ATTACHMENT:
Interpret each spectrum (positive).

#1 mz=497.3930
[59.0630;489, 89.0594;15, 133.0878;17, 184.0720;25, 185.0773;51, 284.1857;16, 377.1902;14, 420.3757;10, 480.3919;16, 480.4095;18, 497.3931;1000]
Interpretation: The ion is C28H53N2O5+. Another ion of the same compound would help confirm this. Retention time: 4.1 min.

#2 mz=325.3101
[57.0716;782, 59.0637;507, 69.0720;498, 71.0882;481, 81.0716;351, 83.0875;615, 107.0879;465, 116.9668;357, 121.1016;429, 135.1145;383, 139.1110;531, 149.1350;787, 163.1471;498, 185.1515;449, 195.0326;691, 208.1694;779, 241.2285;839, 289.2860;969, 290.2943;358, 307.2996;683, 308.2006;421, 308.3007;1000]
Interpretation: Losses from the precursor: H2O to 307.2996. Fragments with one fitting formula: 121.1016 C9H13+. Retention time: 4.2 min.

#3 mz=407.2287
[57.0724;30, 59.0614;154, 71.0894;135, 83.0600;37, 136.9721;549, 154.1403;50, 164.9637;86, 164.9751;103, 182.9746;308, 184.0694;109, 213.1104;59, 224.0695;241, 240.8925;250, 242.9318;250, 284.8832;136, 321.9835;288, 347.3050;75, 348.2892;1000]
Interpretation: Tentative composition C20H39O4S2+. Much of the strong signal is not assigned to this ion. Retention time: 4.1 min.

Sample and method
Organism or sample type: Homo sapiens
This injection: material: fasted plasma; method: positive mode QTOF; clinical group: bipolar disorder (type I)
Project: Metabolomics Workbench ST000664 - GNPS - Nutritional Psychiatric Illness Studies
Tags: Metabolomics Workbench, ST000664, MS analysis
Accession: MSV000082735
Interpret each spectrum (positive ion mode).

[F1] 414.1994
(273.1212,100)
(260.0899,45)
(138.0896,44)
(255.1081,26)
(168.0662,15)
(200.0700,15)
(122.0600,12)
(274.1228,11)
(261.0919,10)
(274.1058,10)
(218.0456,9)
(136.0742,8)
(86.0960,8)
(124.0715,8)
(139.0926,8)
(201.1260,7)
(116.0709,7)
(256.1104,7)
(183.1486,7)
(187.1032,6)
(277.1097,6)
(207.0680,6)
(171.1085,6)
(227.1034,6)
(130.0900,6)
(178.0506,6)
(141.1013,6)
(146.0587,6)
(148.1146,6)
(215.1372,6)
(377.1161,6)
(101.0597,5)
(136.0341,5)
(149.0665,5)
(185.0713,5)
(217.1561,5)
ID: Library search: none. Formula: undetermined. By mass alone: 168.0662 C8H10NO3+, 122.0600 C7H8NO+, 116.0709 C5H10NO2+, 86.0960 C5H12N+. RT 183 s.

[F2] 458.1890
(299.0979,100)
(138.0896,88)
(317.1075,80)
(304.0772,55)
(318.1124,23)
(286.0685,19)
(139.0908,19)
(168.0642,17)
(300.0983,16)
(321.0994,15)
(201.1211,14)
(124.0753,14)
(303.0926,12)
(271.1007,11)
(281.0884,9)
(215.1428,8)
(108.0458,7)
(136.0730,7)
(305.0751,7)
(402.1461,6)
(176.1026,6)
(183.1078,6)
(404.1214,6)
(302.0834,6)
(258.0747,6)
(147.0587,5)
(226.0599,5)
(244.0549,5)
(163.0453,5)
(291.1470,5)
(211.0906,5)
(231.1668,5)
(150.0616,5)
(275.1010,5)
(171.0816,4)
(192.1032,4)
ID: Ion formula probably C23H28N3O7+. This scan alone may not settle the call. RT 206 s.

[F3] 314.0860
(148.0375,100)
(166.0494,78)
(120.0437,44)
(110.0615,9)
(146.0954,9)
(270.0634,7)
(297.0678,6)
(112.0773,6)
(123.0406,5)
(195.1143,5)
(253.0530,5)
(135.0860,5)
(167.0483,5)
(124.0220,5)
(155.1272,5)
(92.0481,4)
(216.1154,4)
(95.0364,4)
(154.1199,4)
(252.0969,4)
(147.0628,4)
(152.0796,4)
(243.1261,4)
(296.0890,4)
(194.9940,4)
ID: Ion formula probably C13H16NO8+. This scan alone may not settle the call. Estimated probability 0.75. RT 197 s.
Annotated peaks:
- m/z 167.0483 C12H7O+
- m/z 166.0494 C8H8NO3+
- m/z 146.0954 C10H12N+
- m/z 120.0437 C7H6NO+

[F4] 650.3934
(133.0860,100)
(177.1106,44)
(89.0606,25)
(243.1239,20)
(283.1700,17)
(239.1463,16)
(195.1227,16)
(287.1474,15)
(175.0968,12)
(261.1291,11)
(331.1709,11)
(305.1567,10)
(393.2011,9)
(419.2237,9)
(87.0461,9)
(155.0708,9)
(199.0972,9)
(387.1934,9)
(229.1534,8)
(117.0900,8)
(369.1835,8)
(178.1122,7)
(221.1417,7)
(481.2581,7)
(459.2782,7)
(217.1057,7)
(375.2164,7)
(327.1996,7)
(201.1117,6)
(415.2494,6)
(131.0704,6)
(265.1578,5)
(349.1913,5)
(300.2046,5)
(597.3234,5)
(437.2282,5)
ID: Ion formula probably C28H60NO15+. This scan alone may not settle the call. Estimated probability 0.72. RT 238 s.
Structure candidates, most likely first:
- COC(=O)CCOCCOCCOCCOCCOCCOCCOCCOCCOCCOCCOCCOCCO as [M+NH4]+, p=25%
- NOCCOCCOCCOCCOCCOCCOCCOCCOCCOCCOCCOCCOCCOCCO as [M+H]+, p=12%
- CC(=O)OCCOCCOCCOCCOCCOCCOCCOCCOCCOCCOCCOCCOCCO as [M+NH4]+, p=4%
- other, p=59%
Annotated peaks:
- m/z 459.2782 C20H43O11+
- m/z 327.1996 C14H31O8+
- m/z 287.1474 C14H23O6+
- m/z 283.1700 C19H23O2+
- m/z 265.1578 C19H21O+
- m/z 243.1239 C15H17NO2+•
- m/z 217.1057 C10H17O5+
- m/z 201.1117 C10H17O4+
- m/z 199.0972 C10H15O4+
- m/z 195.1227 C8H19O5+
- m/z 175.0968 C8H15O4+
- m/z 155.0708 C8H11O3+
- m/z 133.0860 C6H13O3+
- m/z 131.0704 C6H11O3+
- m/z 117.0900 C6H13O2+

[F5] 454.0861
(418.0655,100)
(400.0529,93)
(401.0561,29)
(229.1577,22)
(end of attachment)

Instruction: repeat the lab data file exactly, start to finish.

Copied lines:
Interpret each spectrum (positive).

#1 mz=497.3930
[59.0630;489, 89.0594;15, 133.0878;17, 184.0720;25, 185.0773;51, 284.1857;16, 377.1902;14, 420.3757;10, 480.3919;16, 480.4095;18, 497.3931;1000]
Interpretation: The ion is C28H53N2O5+. Another ion of the same compound would help confirm this. Retention time: 4.1 min.

#2 mz=325.3101
[57.0716;782, 59.0637;507, 69.0720;498, 71.0882;481, 81.0716;351, 83.0875;615, 107.0879;465, 116.9668;357, 121.1016;429, 135.1145;383, 139.1110;531, 149.1350;787, 163.1471;498, 185.1515;449, 195.0326;691, 208.1694;779, 241.2285;839, 289.2860;969, 290.2943;358, 307.2996;683, 308.2006;421, 308.3007;1000]
Interpretation: Losses from the precursor: H2O to 307.2996. Fragments with one fitting formula: 121.1016 C9H13+. Retention time: 4.2 min.

#3 mz=407.2287
[57.0724;30, 59.0614;154, 71.0894;135, 83.0600;37, 136.9721;549, 154.1403;50, 164.9637;86, 164.9751;103, 182.9746;308, 184.0694;109, 213.1104;59, 224.0695;241, 240.8925;250, 242.9318;250, 284.8832;136, 321.9835;288, 347.3050;75, 348.2892;1000]
Interpretation: Tentative composition C20H39O4S2+. Much of the strong signal is not assigned to this ion. Retention time: 4.1 min.

Sample and method
Organism or sample type: Homo sapiens
This injection: material: fasted plasma; method: positive mode QTOF; clinical group: bipolar disorder (type I)
Project: Metabolomics Workbench ST000664 - GNPS - Nutritional Psychiatric Illness Studies
Tags: Metabolomics Workbench, ST000664, MS analysis
Accession: MSV000082735
Interpret each spectrum (positive ion mode).

[F1] 414.1994
(273.1212,100)
(260.0899,45)
(138.0896,44)
(255.1081,26)
(168.0662,15)
(200.0700,15)
(122.0600,12)
(274.1228,11)
(261.0919,10)
(274.1058,10)
(218.0456,9)
(136.0742,8)
(86.0960,8)
(124.0715,8)
(139.0926,8)
(201.1260,7)
(116.0709,7)
(256.1104,7)
(183.1486,7)
(187.1032,6)
(277.1097,6)
(207.0680,6)
(171.1085,6)
(227.1034,6)
(130.0900,6)
(178.0506,6)
(141.1013,6)
(146.0587,6)
(148.1146,6)
(215.1372,6)
(377.1161,6)
(101.0597,5)
(136.0341,5)
(149.0665,5)
(185.0713,5)
(217.1561,5)
ID: Library search: none. Formula: undetermined. By mass alone: 168.0662 C8H10NO3+, 122.0600 C7H8NO+, 116.0709 C5H10NO2+, 86.0960 C5H12N+. RT 183 s.

[F2] 458.1890
(299.0979,100)
(138.0896,88)
(317.1075,80)
(304.0772,55)
(318.1124,23)
(286.0685,19)
(139.0908,19)
(168.0642,17)
(300.0983,16)
(321.0994,15)
(201.1211,14)
(124.0753,14)
(303.0926,12)
(271.1007,11)
(281.0884,9)
(215.1428,8)
(108.0458,7)
(136.0730,7)
(305.0751,7)
(402.1461,6)
(176.1026,6)
(183.1078,6)
(404.1214,6)
(302.0834,6)
(258.0747,6)
(147.0587,5)
(226.0599,5)
(244.0549,5)
(163.0453,5)
(291.1470,5)
(211.0906,5)
(231.1668,5)
(150.0616,5)
(275.1010,5)
(171.0816,4)
(192.1032,4)
ID: Ion formula probably C23H28N3O7+. This scan alone may not settle the call. RT 206 s.

[F3] 314.0860
(148.0375,100)
(166.0494,78)
(120.0437,44)
(110.0615,9)
(146.0954,9)
(270.0634,7)
(297.0678,6)
(112.0773,6)
(123.0406,5)
(195.1143,5)
(253.0530,5)
(135.0860,5)
(167.0483,5)
(124.0220,5)
(155.1272,5)
(92.0481,4)
(216.1154,4)
(95.0364,4)
(154.1199,4)
(252.0969,4)
(147.0628,4)
(152.0796,4)
(243.1261,4)
(296.0890,4)
(194.9940,4)
ID: Ion formula probably C13H16NO8+. This scan alone may not settle the call. Estimated probability 0.75. RT 197 s.
Annotated peaks:
- m/z 167.0483 C12H7O+
- m/z 166.0494 C8H8NO3+
- m/z 146.0954 C10H12N+
- m/z 120.0437 C7H6NO+

[F4] 650.3934
(133.0860,100)
(177.1106,44)
(89.0606,25)
(243.1239,20)
(283.1700,17)
(239.1463,16)
(195.1227,16)
(287.1474,15)
(175.0968,12)
(261.1291,11)
(331.1709,11)
(305.1567,10)
(393.2011,9)
(419.2237,9)
(87.0461,9)
(155.0708,9)
(199.0972,9)
(387.1934,9)
(229.1534,8)
(117.0900,8)
(369.1835,8)
(178.1122,7)
(221.1417,7)
(481.2581,7)
(459.2782,7)
(217.1057,7)
(375.2164,7)
(327.1996,7)
(201.1117,6)
(415.2494,6)
(131.0704,6)
(265.1578,5)
(349.1913,5)
(300.2046,5)
(597.3234,5)
(437.2282,5)
ID: Ion formula probably C28H60NO15+. This scan alone may not settle the call. Estimated probability 0.72. RT 238 s.
Structure candidates, most likely first:
- COC(=O)CCOCCOCCOCCOCCOCCOCCOCCOCCOCCOCCOCCOCCO as [M+NH4]+, p=25%
- NOCCOCCOCCOCCOCCOCCOCCOCCOCCOCCOCCOCCOCCOCCO as [M+H]+, p=12%
- CC(=O)OCCOCCOCCOCCOCCOCCOCCOCCOCCOCCOCCOCCOCCO as [M+NH4]+, p=4%
- other, p=59%
Annotated peaks:
- m/z 459.2782 C20H43O11+
- m/z 327.1996 C14H31O8+
- m/z 287.1474 C14H23O6+
- m/z 283.1700 C19H23O2+
- m/z 265.1578 C19H21O+
- m/z 243.1239 C15H17NO2+•
- m/z 217.1057 C10H17O5+
- m/z 201.1117 C10H17O4+
- m/z 199.0972 C10H15O4+
- m/z 195.1227 C8H19O5+
- m/z 175.0968 C8H15O4+
- m/z 155.0708 C8H11O3+
- m/z 133.0860 C6H13O3+
- m/z 131.0704 C6H11O3+
- m/z 117.0900 C6H13O2+

[F5] 454.0861
(418.0655,100)
(400.0529,93)
(401.0561,29)
(229.1577,22)